Jen BudneyJen Budney

Hi Walter,

You ask a great question – and a really important one. One of the most common problems witnessed in boards is violations of the board/management line with staff (which includes everyone below the CEO), so your former CEO and your interim CEO are right to be wary here.

Problems can include board members going to see managers below the CEO to “find out what’s going on” and discussing substantive matters with them; board members copying staff on communications between board members or the board and CEO; board members insisting on being involved in the hiring senior managers reporting to the CEO; board chairs assuming the CEO’s authority and responsibilities, even as the CEO is present; individual directors (board members) instructing staff on operational matters; boards excluding management on strategic planning; and more.

All of these behaviours create confusion over who is “steering the boat”. How does the board hold the CEO accountable if the board is taking on some of the CEO’s functions?

While a disengaged board is also a danger, the board should not be expected to understand the day-to-day operations as well as the CEO does. Rather, as we will explore in later modules in this course, boards are most effective when they develop mutual respect and a strong, respectful relationship with the CEO, when they ensure that there is trust between the CEO and the board, and when they communicate in a way that encourages candour and a spirit of open inquiry and dissent.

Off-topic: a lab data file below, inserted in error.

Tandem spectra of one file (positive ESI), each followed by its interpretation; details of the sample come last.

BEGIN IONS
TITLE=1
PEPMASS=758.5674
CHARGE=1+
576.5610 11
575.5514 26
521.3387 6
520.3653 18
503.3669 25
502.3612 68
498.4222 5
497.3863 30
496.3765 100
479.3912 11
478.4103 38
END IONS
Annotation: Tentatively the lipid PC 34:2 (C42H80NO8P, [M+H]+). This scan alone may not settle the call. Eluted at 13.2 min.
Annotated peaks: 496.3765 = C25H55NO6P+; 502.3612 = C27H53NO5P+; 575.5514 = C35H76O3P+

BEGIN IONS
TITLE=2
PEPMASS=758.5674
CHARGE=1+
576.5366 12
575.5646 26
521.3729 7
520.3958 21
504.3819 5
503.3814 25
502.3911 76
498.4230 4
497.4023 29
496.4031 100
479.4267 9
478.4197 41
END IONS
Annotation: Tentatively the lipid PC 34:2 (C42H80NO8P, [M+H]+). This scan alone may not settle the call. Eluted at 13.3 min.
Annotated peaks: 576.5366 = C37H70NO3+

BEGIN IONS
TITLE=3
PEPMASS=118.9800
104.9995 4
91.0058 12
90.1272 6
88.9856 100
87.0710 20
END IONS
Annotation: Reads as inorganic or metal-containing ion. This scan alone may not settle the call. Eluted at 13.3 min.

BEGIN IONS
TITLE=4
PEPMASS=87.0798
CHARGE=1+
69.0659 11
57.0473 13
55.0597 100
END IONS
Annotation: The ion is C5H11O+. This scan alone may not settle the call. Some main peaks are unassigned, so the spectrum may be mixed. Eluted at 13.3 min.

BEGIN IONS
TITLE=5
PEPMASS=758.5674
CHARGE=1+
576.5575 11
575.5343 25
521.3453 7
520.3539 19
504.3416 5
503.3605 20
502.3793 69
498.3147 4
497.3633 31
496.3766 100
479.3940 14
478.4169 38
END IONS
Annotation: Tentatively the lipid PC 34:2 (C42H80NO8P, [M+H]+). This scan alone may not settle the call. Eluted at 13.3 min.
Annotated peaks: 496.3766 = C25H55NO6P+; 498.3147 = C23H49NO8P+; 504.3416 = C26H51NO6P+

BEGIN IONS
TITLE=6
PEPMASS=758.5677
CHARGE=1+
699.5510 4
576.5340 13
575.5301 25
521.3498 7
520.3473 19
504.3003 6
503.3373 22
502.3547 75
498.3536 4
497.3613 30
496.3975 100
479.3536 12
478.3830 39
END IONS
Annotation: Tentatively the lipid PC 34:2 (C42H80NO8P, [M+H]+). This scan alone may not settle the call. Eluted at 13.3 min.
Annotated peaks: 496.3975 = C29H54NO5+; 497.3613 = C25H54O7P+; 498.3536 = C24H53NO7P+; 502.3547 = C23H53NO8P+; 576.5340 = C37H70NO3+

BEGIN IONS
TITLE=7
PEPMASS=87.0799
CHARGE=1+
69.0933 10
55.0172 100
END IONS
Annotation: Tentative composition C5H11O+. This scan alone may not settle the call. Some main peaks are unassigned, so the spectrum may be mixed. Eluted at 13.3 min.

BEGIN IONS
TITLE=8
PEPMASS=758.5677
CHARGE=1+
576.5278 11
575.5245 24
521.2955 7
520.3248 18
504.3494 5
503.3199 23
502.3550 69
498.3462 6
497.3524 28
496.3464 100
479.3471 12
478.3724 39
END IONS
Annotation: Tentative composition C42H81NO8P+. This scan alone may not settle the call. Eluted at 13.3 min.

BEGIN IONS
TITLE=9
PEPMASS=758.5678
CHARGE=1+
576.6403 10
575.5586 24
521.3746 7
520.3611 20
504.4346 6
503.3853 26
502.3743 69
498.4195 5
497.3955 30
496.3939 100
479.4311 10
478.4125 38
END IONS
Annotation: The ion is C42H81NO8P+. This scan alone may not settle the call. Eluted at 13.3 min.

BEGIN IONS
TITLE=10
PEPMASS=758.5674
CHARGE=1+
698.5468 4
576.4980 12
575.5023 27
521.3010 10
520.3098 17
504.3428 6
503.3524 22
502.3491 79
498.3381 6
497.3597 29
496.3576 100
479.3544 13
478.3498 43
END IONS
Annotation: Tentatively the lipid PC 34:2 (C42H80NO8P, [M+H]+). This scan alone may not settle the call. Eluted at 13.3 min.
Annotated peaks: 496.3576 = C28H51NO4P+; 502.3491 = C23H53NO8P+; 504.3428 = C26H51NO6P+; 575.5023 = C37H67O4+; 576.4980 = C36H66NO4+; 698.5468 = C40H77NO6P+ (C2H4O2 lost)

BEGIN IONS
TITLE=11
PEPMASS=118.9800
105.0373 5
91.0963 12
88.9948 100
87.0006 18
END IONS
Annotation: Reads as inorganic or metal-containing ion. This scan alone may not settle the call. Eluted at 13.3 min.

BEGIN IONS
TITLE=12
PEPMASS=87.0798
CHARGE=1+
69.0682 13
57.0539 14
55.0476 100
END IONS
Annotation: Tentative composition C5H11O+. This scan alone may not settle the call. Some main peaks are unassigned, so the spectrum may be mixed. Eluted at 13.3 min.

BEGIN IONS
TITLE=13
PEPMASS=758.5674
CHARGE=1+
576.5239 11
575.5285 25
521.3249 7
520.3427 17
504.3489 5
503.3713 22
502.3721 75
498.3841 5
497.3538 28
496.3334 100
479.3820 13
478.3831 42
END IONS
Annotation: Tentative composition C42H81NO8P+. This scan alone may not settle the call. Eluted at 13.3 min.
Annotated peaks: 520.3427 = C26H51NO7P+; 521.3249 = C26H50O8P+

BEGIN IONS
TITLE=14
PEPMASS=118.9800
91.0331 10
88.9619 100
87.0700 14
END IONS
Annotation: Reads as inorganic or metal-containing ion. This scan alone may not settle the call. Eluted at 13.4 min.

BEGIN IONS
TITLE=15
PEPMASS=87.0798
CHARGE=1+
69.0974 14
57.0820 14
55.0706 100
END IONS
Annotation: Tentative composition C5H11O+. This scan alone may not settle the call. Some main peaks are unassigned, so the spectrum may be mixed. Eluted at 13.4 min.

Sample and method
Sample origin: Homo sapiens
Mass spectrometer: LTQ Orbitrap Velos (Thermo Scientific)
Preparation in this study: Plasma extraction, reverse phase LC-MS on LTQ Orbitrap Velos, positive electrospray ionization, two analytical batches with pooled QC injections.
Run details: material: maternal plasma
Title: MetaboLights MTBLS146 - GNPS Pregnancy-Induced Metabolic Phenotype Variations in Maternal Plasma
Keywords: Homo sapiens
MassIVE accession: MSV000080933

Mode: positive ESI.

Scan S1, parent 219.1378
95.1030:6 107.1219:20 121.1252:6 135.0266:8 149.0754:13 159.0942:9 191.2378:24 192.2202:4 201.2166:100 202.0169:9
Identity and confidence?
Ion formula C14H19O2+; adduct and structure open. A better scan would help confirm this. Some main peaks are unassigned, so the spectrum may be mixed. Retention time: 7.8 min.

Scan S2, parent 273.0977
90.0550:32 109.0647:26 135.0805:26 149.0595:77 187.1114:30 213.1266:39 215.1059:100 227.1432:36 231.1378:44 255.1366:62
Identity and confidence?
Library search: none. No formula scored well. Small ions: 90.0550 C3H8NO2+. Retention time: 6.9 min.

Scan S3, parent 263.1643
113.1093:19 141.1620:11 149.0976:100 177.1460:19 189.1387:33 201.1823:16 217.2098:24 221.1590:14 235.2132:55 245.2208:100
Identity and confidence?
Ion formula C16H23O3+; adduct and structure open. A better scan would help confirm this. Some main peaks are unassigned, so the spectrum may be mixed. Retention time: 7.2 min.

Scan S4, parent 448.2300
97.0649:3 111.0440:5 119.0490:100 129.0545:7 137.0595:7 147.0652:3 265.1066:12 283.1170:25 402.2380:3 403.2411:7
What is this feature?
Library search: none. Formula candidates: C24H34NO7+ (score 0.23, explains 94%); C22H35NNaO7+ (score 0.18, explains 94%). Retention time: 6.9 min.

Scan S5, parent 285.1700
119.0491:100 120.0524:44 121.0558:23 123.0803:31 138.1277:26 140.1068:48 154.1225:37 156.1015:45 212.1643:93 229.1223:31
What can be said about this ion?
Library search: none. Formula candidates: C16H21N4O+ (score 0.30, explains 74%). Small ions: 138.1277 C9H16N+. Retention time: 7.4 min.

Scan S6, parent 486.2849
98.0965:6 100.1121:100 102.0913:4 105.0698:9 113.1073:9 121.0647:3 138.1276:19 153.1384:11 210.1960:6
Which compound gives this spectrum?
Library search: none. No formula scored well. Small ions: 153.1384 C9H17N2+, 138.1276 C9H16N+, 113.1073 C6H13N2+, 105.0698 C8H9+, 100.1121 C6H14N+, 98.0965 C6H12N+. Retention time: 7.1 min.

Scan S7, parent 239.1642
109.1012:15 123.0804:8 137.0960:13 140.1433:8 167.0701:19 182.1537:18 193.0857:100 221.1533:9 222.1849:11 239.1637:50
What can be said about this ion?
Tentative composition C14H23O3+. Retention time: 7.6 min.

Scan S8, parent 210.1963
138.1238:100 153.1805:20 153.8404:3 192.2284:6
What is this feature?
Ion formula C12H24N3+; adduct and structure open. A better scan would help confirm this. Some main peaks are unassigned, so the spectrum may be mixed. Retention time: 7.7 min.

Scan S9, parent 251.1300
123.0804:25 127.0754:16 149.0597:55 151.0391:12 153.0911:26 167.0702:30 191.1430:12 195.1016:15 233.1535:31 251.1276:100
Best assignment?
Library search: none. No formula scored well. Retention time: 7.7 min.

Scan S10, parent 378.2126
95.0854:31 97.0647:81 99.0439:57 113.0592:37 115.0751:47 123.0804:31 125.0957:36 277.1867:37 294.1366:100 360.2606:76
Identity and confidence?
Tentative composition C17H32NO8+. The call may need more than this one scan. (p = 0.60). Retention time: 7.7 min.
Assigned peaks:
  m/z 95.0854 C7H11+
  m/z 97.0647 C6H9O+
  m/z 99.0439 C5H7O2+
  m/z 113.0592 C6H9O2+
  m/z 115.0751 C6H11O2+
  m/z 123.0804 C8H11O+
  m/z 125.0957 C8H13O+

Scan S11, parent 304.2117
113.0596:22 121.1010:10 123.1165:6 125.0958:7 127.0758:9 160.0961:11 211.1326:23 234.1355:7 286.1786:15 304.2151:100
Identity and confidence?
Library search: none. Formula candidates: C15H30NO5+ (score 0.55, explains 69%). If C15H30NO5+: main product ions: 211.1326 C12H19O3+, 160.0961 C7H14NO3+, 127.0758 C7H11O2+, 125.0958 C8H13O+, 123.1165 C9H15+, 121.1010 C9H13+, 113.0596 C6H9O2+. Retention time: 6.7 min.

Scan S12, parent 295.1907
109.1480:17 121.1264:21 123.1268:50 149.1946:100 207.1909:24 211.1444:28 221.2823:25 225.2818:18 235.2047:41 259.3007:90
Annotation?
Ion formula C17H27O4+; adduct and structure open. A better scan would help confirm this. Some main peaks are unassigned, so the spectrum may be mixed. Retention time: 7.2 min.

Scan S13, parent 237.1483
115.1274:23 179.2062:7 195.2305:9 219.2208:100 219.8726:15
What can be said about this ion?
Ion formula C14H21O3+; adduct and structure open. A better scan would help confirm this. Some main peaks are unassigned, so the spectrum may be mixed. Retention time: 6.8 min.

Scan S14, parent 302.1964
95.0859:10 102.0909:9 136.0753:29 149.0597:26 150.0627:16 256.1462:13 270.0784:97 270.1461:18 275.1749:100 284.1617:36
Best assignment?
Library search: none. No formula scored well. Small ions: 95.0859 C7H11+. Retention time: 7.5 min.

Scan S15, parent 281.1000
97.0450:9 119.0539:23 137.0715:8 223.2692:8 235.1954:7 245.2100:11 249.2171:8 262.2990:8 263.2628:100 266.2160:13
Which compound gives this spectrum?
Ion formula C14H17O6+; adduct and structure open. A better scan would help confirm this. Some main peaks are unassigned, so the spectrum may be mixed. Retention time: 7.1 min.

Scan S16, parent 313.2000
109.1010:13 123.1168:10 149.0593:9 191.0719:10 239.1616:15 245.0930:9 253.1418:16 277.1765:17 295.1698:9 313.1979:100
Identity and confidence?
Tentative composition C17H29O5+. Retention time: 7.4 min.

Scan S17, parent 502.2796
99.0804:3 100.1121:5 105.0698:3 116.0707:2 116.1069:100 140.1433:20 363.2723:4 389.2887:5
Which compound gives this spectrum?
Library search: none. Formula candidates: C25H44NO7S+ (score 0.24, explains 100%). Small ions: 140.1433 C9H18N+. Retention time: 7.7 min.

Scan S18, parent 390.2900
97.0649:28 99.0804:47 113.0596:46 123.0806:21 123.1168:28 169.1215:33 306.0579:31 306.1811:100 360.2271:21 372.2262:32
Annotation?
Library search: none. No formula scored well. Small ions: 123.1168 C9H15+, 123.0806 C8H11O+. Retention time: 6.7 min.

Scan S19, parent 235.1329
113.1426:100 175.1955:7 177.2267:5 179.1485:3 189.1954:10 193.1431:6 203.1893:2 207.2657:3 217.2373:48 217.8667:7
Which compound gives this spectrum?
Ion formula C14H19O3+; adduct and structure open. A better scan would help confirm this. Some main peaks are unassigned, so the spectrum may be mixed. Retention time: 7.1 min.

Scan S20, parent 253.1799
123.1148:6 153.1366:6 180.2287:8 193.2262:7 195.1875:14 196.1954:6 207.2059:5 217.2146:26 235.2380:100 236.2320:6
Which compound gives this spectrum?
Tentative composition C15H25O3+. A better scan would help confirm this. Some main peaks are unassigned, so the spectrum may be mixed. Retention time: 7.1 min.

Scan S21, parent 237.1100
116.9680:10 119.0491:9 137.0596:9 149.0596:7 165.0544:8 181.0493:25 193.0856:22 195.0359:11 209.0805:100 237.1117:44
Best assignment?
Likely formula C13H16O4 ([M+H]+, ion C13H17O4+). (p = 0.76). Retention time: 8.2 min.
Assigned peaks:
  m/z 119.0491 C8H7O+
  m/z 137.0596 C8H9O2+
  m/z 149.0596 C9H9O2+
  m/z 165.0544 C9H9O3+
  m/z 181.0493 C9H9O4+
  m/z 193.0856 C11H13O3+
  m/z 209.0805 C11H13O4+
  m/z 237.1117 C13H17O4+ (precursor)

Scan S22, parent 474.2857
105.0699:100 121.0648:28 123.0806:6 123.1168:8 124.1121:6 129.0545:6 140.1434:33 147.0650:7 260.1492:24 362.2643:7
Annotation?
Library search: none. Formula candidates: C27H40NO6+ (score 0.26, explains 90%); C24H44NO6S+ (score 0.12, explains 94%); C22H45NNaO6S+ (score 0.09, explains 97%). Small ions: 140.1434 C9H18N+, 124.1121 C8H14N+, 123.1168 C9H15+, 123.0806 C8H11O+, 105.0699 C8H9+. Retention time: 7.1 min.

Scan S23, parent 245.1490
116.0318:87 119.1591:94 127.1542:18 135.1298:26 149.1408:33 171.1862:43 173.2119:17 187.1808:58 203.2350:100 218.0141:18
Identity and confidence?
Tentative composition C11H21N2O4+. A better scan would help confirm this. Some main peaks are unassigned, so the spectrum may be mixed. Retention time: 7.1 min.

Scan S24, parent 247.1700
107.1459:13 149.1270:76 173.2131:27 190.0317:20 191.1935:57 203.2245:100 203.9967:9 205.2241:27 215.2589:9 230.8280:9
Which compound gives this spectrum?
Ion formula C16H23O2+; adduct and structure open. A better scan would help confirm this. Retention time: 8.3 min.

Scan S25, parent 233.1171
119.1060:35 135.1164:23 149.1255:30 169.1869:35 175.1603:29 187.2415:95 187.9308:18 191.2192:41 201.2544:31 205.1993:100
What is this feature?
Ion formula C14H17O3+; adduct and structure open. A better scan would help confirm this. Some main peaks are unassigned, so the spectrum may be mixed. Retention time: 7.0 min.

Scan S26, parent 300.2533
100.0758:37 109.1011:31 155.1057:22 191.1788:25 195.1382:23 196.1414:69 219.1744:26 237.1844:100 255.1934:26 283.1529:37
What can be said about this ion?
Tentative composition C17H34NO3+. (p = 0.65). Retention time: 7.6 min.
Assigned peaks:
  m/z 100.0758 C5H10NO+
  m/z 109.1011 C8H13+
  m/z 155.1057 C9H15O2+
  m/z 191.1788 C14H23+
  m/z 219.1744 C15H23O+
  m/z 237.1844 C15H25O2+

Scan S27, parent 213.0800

When the board starts dealing with senior managers as direct hires and employees of the Board, the negative consequences can be very serious: the CEO’s authority is diminished, and a signal is sent that the board doesn’t fully trust this individual; the CEO also cannot be held fully accountable if operational decisions are being made by the Board; senior managers may begin to feel that they are accountable to the Board and not to the CEO, which can create a nightmarish web of confused communications and motivations; and the Board can become distracted from its actual purpose.

All this is to say that the Board should be very cautious in dealing with senior management. Developing relationship with these individuals may seem innocuous at first, but in time it can lead to a souring of the relationship between Boards and the CEO, which ultimately will diminish the performance of the organization. This holds true no matter the size of your organization, as we will explore a little bit in this course later on.

Thanks for the great question!

  • This reply was modified 1 year, 1 month ago by Jen BudneyJen Budney.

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